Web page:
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High frequency processors could put your GPS on the fritz

Darren Murph
April 26, 2007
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Just when you think things couldn't get any more gloomy in the world of in-car navigation systems, here comes news that high frequency processors surrounding your GPS system could actually cause some seriously screwy routing. According to a study by the Swedish Defense Research Agency, "computers used near a NAV could disturb the signals utilized in the GPS receiver." More specifically, Intel CPUs with clock speeds of 1.7GHz, 3.0GHz, and 3.2GHz were pinpointed as potential troublemakers, but a member of the study actually went so far as to suggest that a variety of other (untested) chips could indeed wreak the same havoc. The study showed that "modern computers produce interfering signals that reach as far as the frequency bandwidths used for GPS systems," and while specific reactions weren't apparent, testers did suggest to move any computer equipment further away from the GPS unit if it began to "play up" for no ostensible reason. Of course, we've huddled our own laptops and GPS systems together on many occasions with no ill consequences, so as always, your miles may vary.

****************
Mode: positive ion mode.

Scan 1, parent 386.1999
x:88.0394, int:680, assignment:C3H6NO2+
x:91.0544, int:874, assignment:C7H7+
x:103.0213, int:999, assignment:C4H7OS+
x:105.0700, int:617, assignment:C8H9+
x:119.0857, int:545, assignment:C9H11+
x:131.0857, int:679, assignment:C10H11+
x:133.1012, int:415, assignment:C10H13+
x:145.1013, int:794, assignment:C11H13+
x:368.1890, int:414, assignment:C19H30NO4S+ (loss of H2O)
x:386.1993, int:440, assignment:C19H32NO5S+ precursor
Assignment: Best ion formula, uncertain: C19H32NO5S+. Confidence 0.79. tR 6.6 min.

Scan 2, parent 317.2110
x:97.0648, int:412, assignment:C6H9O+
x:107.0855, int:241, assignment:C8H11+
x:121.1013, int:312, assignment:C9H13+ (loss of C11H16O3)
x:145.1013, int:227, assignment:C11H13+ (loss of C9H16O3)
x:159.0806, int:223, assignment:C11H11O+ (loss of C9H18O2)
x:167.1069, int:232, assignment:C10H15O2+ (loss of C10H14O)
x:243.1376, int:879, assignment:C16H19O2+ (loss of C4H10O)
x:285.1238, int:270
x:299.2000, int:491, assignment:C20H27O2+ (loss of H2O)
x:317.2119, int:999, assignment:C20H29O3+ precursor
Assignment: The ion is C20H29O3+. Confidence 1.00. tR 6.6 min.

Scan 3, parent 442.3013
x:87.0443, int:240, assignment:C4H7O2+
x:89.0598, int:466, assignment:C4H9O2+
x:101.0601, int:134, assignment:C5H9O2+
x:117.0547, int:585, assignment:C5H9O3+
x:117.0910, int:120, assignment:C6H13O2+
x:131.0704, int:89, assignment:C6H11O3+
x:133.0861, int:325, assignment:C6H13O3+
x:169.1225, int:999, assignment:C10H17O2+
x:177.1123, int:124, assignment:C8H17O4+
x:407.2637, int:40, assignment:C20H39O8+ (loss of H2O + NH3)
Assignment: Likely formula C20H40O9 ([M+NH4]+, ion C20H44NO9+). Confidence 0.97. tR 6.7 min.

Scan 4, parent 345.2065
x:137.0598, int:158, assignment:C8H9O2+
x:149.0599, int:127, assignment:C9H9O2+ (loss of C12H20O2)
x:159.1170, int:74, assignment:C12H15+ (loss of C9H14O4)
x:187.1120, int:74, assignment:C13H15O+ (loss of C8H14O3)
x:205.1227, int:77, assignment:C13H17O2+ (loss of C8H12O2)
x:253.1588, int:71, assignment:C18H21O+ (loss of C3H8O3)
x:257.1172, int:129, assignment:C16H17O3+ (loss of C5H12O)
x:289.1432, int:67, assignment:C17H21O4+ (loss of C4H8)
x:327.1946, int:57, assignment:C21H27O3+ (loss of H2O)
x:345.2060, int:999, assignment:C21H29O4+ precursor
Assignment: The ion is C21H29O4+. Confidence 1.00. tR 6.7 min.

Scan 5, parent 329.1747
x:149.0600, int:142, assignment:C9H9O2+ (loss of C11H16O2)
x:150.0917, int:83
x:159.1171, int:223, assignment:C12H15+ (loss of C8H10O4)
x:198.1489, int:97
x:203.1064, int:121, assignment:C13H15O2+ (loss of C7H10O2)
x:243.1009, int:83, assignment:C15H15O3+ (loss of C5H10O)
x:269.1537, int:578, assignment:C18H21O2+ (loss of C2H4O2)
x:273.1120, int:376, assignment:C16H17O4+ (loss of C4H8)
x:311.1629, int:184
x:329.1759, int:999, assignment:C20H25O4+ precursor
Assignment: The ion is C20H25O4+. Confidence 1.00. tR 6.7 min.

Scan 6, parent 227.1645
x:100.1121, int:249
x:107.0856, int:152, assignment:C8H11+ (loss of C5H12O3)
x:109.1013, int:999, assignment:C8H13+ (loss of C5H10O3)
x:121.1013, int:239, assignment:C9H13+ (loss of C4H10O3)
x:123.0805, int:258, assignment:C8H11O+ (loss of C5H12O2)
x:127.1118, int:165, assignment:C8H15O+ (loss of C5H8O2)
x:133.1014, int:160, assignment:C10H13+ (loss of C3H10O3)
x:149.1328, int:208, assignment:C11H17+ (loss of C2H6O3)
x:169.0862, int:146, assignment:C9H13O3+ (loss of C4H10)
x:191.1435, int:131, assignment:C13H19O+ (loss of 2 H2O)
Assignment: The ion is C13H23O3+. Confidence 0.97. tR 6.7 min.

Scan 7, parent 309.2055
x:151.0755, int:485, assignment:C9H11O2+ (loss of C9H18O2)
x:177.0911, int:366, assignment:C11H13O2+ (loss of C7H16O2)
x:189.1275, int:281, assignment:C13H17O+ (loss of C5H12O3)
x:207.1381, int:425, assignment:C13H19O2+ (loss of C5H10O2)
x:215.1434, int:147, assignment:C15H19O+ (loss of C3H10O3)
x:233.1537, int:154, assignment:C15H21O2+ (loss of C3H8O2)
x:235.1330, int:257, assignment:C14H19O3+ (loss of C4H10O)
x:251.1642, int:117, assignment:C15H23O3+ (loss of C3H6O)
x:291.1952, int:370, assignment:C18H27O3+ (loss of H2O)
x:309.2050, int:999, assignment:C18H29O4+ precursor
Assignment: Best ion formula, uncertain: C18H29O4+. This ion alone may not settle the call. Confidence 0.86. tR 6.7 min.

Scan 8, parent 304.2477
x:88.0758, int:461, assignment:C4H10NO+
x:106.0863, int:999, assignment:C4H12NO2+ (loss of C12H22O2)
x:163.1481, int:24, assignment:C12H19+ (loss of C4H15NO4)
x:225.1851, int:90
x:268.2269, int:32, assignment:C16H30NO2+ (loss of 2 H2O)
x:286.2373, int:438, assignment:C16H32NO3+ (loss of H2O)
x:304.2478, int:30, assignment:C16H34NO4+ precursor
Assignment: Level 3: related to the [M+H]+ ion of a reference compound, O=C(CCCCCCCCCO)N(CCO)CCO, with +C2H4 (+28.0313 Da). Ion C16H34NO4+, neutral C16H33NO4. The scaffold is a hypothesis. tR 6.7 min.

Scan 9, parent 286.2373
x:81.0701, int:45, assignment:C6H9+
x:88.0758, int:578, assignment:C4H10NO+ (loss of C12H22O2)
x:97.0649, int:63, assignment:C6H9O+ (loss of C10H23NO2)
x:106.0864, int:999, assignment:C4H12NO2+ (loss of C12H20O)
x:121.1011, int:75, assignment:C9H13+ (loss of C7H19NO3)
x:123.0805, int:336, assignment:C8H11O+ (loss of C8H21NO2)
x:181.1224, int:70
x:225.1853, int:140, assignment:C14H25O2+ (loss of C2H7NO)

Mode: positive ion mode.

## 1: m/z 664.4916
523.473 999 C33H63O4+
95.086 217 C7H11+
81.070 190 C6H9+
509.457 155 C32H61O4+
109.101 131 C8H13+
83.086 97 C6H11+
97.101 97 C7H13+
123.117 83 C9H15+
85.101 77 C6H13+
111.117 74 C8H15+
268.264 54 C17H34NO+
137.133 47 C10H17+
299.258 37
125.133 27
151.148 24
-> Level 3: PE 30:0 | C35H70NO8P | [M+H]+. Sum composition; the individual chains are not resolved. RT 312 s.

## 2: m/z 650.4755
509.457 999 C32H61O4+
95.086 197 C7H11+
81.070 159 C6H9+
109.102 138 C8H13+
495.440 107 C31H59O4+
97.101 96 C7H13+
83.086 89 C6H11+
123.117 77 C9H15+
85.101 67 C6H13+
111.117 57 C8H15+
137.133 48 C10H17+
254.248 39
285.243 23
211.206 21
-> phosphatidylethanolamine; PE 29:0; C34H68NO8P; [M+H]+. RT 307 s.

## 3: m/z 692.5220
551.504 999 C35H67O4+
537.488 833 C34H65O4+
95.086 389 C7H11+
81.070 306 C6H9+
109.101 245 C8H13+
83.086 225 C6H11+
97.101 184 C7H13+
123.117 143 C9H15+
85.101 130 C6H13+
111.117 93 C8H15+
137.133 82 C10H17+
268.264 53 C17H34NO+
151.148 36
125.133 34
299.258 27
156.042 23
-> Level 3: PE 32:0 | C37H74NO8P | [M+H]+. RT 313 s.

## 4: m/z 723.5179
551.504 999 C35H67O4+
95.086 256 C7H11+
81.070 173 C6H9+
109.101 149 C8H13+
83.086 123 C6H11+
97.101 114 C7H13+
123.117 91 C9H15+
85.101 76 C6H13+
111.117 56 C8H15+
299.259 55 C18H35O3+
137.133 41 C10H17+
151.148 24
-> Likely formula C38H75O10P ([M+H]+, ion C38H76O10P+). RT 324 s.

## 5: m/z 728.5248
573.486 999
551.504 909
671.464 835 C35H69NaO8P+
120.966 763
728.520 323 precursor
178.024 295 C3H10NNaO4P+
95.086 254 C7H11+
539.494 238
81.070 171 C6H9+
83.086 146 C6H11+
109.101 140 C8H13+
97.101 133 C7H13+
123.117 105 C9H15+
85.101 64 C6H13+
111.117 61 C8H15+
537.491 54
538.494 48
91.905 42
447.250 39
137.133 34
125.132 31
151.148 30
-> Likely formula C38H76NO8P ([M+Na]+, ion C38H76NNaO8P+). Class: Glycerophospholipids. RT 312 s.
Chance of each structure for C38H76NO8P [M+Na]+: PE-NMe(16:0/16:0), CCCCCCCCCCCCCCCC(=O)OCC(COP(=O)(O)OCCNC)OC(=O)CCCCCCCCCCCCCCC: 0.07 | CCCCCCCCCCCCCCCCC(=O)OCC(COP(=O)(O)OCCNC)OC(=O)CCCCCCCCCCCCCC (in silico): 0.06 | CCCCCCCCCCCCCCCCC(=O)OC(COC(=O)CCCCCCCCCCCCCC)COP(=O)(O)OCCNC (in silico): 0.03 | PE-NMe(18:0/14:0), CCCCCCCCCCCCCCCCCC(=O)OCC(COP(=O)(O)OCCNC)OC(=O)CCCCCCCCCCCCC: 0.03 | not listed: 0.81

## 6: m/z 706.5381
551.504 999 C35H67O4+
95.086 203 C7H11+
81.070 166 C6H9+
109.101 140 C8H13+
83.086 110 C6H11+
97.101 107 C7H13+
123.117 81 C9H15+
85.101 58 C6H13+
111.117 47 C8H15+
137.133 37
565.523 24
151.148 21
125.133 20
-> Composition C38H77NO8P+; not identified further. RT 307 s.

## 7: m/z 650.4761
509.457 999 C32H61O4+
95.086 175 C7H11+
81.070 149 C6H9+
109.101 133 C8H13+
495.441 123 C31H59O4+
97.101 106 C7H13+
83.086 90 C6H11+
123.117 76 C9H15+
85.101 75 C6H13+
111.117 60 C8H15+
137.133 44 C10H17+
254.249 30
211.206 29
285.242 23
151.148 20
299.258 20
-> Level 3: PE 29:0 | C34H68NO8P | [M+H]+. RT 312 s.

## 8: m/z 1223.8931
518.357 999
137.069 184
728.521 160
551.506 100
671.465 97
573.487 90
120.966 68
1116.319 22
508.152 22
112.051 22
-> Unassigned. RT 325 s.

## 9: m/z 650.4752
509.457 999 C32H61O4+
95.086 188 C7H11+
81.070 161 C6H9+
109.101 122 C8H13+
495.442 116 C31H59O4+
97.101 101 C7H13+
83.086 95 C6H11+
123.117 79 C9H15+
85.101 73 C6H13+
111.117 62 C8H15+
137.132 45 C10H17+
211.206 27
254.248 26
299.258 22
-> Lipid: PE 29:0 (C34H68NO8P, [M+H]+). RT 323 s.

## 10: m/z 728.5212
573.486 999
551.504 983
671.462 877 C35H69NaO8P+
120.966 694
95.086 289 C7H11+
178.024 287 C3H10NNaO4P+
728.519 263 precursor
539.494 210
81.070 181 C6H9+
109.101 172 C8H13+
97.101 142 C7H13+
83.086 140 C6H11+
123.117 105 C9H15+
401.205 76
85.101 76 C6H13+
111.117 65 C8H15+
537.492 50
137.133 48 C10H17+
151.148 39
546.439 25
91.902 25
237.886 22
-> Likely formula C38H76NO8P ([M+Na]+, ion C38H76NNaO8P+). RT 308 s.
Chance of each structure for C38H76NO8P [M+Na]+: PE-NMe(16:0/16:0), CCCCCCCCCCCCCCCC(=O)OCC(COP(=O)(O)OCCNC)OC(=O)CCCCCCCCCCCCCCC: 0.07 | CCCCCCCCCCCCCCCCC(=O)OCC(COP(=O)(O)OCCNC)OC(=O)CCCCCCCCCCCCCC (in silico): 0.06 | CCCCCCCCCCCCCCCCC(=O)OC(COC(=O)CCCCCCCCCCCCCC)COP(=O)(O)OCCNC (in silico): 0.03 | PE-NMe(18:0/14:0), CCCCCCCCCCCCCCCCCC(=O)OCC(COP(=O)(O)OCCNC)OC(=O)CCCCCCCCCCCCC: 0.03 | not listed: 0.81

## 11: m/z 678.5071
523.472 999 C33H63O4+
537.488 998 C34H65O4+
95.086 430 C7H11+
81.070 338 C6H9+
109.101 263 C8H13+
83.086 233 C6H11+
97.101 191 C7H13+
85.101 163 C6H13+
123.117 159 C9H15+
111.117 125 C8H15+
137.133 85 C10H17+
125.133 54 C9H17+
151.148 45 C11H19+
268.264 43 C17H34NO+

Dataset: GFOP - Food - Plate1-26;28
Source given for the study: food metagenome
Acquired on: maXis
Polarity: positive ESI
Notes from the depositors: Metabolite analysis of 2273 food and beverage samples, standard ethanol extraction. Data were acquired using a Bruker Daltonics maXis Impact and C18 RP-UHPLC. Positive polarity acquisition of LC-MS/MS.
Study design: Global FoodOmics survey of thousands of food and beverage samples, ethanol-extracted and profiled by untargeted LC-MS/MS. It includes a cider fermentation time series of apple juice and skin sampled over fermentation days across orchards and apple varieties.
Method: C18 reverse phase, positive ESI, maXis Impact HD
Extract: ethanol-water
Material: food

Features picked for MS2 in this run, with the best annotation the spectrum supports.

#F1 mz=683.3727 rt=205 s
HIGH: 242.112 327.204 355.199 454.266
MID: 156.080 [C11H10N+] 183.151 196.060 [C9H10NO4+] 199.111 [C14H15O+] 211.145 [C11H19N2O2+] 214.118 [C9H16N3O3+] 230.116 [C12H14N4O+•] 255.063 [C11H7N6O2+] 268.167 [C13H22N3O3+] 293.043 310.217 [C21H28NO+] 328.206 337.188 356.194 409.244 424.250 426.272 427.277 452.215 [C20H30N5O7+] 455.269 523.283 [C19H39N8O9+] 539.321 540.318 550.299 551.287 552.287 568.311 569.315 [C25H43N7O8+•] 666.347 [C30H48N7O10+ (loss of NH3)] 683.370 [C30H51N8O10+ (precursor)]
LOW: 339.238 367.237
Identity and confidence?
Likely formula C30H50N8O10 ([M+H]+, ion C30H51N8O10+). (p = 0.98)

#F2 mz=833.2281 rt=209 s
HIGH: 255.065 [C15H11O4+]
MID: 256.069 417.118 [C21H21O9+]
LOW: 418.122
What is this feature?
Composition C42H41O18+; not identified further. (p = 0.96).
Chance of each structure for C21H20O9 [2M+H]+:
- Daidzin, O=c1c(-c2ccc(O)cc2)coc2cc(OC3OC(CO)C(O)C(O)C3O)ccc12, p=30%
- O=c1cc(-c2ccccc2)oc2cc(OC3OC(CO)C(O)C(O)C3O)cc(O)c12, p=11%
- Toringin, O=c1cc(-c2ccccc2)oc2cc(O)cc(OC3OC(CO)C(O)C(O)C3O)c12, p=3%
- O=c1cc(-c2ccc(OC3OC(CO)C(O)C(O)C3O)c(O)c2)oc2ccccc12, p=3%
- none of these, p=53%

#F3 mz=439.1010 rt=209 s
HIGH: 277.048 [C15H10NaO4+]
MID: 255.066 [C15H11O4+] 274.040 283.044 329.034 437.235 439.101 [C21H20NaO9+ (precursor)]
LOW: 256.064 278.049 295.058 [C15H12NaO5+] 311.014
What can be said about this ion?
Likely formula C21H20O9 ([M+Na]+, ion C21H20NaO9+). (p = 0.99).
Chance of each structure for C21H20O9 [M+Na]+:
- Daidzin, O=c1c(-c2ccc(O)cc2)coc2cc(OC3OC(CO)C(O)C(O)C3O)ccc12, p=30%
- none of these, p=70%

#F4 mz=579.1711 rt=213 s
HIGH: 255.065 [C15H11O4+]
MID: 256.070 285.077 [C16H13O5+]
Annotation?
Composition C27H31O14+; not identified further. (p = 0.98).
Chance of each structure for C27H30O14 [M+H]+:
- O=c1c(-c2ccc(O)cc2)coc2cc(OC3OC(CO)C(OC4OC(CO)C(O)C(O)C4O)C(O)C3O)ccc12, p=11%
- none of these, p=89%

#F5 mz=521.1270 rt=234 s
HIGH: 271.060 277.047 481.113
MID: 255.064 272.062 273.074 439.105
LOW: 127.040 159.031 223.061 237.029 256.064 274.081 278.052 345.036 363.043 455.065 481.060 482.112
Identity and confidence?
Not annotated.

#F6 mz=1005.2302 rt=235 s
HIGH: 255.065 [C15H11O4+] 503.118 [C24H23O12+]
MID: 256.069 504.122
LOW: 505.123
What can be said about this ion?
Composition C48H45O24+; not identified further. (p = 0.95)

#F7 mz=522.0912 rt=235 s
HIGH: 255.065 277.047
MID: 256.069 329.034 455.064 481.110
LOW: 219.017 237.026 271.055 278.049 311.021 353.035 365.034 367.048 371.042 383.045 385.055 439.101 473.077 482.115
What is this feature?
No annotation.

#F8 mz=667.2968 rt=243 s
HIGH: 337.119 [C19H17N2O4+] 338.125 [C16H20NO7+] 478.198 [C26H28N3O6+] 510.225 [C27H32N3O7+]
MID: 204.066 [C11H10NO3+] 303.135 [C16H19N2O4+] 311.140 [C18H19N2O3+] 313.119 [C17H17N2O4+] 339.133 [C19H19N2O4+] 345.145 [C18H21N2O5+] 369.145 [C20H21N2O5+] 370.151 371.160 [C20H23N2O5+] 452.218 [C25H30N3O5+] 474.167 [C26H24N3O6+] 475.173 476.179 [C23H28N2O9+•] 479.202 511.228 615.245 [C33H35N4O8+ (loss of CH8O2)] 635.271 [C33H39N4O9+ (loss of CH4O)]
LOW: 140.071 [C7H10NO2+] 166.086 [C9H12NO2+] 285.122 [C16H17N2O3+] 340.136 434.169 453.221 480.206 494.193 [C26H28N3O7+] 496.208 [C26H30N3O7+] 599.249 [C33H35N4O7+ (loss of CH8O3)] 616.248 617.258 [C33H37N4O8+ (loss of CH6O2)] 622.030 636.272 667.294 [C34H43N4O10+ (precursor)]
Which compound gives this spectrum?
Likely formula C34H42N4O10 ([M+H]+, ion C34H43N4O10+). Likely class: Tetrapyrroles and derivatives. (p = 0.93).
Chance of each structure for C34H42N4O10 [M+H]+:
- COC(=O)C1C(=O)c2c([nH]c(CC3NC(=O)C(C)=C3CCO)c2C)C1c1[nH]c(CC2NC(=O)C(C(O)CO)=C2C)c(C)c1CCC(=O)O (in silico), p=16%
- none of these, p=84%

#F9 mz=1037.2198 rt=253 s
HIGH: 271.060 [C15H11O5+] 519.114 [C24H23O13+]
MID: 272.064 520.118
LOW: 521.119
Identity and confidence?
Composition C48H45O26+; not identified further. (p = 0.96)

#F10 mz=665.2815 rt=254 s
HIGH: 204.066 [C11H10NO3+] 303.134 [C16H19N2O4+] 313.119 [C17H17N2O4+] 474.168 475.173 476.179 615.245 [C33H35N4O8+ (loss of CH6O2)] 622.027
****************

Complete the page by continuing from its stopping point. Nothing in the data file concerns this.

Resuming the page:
[Via NaviGadget]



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